The Dirt Issue 32 – Collaborating to Preserve Farmland

Posted on October 31, 2018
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Working Together to Preserve Farmland

In 1989, an attempt was made to have a nearly 400-acre tract of prime agricultural land alongside I-5 rezoned for an amusement park. On the face of it, it may not have seemed such a big deal, but for those in the know it would have adversely affected Skagit agriculture in many ways. Obviously, those acres would be permanently out of production and neighboring farming would be impacted in ways ranging from drainage to traffic to curtailing efficient crop rotation. Perhaps most regrettable would be giving in to the push for “development.”

Not wanting to see Skagit agriculture go the way of the Kent Valley, Puyallup, and other agricultural regions in Puget Sound, five farm families worked together to found Skagitonians to Preserve Farmland (SPF) and successfully fought the rezoning. The farmland stayed in production, but the story did not end there.

Really, it had only just begun.

The threat certainly wasn’t over and stopping after one battle wasn’t an option. As new issues arose, SPF saw its mission coalescing to what we think of as supporting the four-legs of viable agriculture: farmland preservation; economic viability; agricultural infrastructure; and community support. As SPF has championed each of these concerns, it has joined forces with other agricultural organizations to achieve success.

Protection Led to Preservation
In the late 1970’s, responding to persistent persuasion by area farmers and others intent on protecting the agricultural base, Skagit County established a 40-acre minimum lot size for farmland in 1979. After the 1989 rezoning attempt, the newly formed SPF joined with others to build on the efforts to shore up farmland preservation through the newly enacted State Growth Management Act (GMA). SPF also worked hard to bring the message to the public at large.

The success of that public education was made clear when SPF co-sponsored a 1996 survey of registered voters in Skagit County. The survey showed strong public support for farmland preservation. So strong, in fact, that late in 1996 Skagit County established a mechanism to fund the effort.

Conservation Futures Property Tax
In 1971, the Washington State Legislature granted counties the authority to levy a fixed and dedicated portion of property tax for specific types of land preservation. The scope of that authority and the will of the people as evidenced in the 1996 survey prompted Skagit County to levy its own Conservation Futures Property Tax “for the purpose of acquisition of future development rights for preservation purposes,” (County Ordinance No. 16380). Along with provisions for how the fund should be used, the ordinance set up the structure of an advisory board.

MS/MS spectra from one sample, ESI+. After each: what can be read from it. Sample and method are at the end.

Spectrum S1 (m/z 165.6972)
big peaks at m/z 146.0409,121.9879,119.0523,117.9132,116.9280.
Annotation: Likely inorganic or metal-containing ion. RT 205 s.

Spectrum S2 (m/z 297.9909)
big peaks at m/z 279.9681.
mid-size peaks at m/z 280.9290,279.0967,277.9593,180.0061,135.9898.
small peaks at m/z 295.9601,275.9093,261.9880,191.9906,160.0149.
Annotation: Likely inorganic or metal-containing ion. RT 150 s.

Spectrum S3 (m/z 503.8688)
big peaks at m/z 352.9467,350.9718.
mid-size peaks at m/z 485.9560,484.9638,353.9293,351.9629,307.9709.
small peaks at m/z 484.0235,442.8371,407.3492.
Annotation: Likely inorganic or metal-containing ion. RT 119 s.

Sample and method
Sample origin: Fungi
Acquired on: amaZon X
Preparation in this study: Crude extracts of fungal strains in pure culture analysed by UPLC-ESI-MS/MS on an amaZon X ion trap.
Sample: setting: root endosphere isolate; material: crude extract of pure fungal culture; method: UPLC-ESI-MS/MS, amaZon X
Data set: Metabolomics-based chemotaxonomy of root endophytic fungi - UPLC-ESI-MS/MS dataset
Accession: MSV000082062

Conservation Futures Advisory Committee (CFAC)
From its inception, CFAC has included a representative from each County Commissioner District, a citizen-at-large member, and a representative each from SPF, Skagit Land Trust and the Skagit Conservation District. Early on, the involvement of land trusts (SPF and Skagit Land Trust) was considered vital to the proper deployment of the Conservation Futures Fund. In its initial recommendations to the Board of County Commissioners, CFAC said, “The County cannot do it alone; its program will be strengthened while working in partnership with local land trusts.” The report went on to say, “While the County with its taxing authority has a unique role to play, the land trusts may be more successful at some other functions such as private fund-raising, educating farmers about the program, promoting the gifting of development rights, and monitoring conservation easements.”

Farmland Legacy Program

The Skagit County Farmland Legacy Program (FLP) officially launched in 1997 following recommendations of the CFAC. The program is, according to their website, “a County initiative that purchases agricultural easements on Skagit farmland, and works to support policies, programs, and plans that enhance the protection of farmland. Funding comes from the Conservation Futures Tax and is often leveraged with federal and state grants and private donations.”

In the 22 years since the FLP began, SPF has maintained close ties with the County using our platform to educate, applaud, and fund farmland preservation. According to the FLP’s 2017 Annual Report, over 11,000 acres had been protected and more than 1,100 acres were in the queue awaiting processing and funding. SPF has had a role to play in a number of these transactions, often being able to advise and guide landowners, raise funds for specific acquisitions, and constantly work to keep our membership and the public engaged and informed.

The Intersection of Public and Private Interests
While SPF is a purely private non-profit with a clearly defined mission, its contribution to Skagit County farmland preservation is the result of good faith collaboration between public and private interests. We have a unique voice, sometimes acting as a lightning rod, sometimes as a bridge, but always as a willing convener/collaborator for anyone working to preserve our remarkable Skagit agriculture.